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Group 4

4. He wants to teach intercultural competence. He wants to apply Nation’s Four Strands


(2009) in order to teach intercultural. Using genre based, he will use texts about English
speaking people and their life for receptive skills. He then will ask student to produce
text about Indonesian people and their life of the same topic. He expects students to
learn to the English ways of expression and how the text is organized.
a. Do you agree with him concerning the texts? Give your reasons.

Yes, I agree with using authentic texts from English speaking country to teach
intercultural competence. Based on the Nation’s four strands (2007), we can integrate culture
in the teaching of texts. The meaning-focused input involves learning through listening and
reading which are the receptive skills. The students’ main focus and interest should be on
understanding and gaining knowledge from what they listen to and read. Furthermore, the
meaning-focused output strand involves learning through speaking and writing which are the
productive skills. Language-focused involves the deliberate learning of language features such
as pronunciation, spelling, vocabulary, grammar and discourse. The fluency development helps
students to make the best use of what they already know. The students’ aim is to receive and
convey messages. From that explanation, we can conclude that students can gain the structure
knowledge of the text through the meaning-focused input and language-focused input. Then,
students can produce text through the meaning-focused output and fluency development.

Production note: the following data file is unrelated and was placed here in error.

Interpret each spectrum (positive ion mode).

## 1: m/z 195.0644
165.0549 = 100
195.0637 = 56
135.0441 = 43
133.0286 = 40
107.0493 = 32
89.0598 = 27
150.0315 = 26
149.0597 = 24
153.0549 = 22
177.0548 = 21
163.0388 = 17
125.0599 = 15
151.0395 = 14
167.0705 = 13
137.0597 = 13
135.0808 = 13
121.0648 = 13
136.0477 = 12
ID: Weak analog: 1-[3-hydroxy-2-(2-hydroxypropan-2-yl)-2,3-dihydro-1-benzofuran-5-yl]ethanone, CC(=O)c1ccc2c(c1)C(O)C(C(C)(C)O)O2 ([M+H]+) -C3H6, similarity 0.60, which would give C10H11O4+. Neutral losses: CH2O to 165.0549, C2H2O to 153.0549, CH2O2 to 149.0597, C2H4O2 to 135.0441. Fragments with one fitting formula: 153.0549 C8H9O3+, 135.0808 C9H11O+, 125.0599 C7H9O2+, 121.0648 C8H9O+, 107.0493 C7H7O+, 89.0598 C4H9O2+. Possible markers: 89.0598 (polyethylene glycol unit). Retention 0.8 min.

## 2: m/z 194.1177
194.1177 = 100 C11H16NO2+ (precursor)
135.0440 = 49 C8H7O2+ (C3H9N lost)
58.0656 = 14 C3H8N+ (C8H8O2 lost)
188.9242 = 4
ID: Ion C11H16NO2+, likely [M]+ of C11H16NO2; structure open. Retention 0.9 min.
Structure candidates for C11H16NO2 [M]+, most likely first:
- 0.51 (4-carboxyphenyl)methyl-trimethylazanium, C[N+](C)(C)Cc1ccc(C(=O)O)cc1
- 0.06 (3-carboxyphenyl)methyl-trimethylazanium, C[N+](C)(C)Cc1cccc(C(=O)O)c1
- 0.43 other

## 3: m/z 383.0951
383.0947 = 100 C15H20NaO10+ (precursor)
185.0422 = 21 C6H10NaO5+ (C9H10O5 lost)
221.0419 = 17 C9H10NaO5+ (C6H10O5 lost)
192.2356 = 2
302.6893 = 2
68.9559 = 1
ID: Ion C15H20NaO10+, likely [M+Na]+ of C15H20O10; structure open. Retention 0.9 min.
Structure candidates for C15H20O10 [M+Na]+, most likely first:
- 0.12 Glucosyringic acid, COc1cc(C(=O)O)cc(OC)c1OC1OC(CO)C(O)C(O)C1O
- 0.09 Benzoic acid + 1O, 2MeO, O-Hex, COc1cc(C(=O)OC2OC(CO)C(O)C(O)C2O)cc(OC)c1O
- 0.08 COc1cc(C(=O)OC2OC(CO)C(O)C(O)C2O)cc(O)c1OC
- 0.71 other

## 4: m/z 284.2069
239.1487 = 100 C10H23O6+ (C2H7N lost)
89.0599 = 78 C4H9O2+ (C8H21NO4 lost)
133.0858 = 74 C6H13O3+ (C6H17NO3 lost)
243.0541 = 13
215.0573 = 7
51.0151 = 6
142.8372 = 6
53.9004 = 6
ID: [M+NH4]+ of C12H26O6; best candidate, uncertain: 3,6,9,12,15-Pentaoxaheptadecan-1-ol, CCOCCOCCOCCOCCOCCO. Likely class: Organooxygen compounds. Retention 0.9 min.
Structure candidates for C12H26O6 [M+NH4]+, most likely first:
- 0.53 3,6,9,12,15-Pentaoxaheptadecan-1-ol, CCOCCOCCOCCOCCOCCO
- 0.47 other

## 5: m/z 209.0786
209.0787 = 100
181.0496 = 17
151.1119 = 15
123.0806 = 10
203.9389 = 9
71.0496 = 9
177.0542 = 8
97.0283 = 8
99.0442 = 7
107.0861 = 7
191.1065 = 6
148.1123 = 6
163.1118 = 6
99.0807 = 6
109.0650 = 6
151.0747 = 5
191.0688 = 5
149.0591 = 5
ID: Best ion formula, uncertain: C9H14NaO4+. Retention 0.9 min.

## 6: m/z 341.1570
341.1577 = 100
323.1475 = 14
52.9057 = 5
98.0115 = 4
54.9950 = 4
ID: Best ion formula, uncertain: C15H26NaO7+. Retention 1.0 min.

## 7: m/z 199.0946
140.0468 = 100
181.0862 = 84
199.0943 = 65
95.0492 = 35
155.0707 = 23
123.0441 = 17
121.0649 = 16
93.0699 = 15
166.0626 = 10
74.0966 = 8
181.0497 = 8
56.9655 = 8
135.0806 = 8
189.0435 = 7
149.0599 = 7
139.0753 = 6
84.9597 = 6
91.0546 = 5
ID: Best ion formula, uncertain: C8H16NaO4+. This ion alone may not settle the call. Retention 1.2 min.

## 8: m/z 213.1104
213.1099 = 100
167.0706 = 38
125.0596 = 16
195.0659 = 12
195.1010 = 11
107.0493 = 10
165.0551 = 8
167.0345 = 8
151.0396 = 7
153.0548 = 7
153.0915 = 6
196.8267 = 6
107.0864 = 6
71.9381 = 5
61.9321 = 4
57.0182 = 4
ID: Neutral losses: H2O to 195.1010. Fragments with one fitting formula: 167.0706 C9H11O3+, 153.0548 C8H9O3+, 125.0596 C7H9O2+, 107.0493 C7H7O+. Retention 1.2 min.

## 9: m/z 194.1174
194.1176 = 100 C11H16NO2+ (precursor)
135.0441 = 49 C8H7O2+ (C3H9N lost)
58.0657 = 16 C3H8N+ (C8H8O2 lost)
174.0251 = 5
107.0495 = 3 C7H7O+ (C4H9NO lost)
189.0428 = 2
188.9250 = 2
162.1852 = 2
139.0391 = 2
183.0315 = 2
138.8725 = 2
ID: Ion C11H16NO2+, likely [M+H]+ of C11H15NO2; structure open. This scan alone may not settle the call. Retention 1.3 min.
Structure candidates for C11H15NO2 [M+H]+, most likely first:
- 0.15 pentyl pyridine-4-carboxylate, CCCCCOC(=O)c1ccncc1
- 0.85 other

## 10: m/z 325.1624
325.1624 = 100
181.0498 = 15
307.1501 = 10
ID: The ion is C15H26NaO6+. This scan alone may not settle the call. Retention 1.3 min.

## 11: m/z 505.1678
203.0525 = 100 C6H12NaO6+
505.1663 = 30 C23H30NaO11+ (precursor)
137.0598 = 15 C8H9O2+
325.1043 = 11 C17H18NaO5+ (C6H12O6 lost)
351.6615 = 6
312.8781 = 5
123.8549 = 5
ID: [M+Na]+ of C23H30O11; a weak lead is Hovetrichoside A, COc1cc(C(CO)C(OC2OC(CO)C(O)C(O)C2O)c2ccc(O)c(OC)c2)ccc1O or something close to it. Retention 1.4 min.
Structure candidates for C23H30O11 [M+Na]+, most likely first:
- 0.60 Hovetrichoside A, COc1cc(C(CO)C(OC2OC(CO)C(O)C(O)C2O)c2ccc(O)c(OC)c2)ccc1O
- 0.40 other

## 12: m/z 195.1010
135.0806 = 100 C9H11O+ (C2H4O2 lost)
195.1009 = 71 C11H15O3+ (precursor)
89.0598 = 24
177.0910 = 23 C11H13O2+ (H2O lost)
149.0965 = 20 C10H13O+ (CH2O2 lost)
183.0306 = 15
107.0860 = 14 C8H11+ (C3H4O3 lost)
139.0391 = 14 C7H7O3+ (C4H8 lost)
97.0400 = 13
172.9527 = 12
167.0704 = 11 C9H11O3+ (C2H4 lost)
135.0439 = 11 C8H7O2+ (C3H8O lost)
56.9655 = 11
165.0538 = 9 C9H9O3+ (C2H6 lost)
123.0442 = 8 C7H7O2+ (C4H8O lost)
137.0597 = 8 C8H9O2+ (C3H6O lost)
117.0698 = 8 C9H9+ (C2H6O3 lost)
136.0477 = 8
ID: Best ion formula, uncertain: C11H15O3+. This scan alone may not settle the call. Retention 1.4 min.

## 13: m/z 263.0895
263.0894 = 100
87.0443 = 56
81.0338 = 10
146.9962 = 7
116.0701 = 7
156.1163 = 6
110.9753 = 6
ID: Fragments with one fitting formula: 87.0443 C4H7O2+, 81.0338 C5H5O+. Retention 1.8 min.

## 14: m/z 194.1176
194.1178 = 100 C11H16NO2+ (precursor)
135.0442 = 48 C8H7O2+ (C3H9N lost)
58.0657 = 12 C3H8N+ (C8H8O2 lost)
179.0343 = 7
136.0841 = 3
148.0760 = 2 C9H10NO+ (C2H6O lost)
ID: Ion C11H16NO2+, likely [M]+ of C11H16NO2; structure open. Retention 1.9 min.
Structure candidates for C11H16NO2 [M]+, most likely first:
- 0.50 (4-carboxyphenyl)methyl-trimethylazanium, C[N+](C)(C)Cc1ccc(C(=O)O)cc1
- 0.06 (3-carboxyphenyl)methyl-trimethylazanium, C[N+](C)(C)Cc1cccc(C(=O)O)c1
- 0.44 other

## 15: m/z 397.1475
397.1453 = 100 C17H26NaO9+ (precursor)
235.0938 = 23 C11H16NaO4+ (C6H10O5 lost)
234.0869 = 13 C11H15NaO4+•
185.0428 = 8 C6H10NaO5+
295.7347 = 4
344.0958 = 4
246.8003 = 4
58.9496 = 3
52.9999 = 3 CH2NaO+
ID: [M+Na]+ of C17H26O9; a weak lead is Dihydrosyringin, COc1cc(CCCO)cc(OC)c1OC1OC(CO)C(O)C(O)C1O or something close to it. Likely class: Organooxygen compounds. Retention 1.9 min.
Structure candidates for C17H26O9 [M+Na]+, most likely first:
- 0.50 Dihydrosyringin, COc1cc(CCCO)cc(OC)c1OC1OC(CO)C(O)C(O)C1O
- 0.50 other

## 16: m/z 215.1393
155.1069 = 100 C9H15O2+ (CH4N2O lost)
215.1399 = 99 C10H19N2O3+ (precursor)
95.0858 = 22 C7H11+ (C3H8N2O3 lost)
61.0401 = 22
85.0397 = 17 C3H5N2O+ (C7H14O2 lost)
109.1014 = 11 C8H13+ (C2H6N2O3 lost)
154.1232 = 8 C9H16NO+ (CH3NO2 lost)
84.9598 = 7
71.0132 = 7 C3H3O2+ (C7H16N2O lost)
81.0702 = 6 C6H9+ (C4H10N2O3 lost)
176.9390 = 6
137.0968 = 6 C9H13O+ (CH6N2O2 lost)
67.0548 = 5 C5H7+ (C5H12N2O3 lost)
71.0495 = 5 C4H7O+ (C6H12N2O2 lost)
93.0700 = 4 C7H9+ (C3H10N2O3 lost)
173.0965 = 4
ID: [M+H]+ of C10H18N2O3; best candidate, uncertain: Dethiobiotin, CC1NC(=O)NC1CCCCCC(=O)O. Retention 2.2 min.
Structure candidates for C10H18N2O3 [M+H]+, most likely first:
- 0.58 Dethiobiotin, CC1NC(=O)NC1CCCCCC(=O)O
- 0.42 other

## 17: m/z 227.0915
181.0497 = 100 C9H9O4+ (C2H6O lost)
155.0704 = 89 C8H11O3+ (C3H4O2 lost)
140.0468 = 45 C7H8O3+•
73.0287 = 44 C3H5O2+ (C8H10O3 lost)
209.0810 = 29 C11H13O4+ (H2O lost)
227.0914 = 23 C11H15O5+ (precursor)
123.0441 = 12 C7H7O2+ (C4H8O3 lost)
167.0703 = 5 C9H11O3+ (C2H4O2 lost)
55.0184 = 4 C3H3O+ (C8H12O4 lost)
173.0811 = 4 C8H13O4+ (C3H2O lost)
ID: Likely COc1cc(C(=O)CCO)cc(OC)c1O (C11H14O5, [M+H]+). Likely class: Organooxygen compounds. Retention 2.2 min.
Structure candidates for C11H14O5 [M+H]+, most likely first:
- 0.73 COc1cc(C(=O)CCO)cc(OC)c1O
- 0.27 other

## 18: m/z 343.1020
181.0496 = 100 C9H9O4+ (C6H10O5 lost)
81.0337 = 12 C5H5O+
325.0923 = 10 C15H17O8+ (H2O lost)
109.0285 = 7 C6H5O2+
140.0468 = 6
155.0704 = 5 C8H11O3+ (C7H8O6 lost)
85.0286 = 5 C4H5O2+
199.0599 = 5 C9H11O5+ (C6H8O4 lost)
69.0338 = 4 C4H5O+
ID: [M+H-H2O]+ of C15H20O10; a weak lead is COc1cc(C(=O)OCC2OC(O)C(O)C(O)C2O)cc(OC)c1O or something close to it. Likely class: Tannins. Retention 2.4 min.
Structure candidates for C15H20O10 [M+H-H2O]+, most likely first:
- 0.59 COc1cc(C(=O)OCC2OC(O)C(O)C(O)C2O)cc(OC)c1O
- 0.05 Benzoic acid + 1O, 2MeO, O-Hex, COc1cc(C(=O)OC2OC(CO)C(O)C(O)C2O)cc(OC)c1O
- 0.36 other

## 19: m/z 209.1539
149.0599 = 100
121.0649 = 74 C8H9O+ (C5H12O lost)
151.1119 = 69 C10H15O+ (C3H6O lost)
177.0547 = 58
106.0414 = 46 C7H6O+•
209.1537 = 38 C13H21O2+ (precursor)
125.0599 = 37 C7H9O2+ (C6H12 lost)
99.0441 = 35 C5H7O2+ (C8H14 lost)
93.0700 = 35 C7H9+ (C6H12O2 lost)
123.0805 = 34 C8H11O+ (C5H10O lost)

In line with Margana (2016), to select which culture serves as the embedded culture,
English teachers could rely on the nature of the macro-language skills, namely receptive
language skills (listening and reading) and productive language skills (speaking and writing).
When English teachers focus on the receptive language skills, they may take the target culture
in the sense that the students are driven to get a lot of input texts from target culture through
listening and reading practices. On the other hand, when English teachers focus on the
development of the productive skills, they may take the students’ home culture contexts in
order to facilitate them to construct spoken texts and written texts. In conclusion,

Margana. (2016). Voices of English Teachers and Students on Blended Culture as a Model of
English Language Teaching and Learning at Vocational High Schools in Yogyakarta.
Mediterranean Journal of Social Sciences, 7(3), 459 – 466.
Doi:10.5901/mjss.2016.v7n3p459
Nation, Paul. (2007). The Four Strands. Innovation in Language Learning and Teaching, 1(1),
2 – 13, DOI: 10.2167/illt039.0

b. What should be consider to ensure that the students learn from the input texts some
necessaries grammar and vocabulary before they produce the intended text?

This four strands only exists if certain conditions are present.


1. Most of what the learners are listening to or reading is already familiar to them.
2. The learners are interested in the input and want to understand it.
3. Only a small proportion of the language features are unknown to the learners. In terms
of vocabulary, 95-98% of the running words should be within the learners’ previous
knowledge, and so only 5 or preferably only 1 or 2 words per hundred should be
unknown to them (Hu & Nation, 2000).
4. The learners can gain some knowledge of the unknown language items through context
clues and background knowledge.
5. There are large quantities of input.

Nation, Paul. (2007). The Four Strands. Innovation in Language Learning and Teaching.
Vol. 1, No. 1, 3. DOI: 10.2167/illt039.0

The following principles should guide attention to vocabulary in intensive reading:

1. High frequency words (words from the first 2.000 and academic word list) deserve
suistained attention. The techniques are described below:
- Pre-teach a small amount of vocabulary from the passage before reading the
passage. Such teaching must involve a reasonable amount of time on each word,
focusing on several aspects of its form, meaning and use, such as its pronunciation,
its word parts, its meaning, different senses of the word, common collocations, its
grammar and any restrictions on its use, such as being technical, colloquial,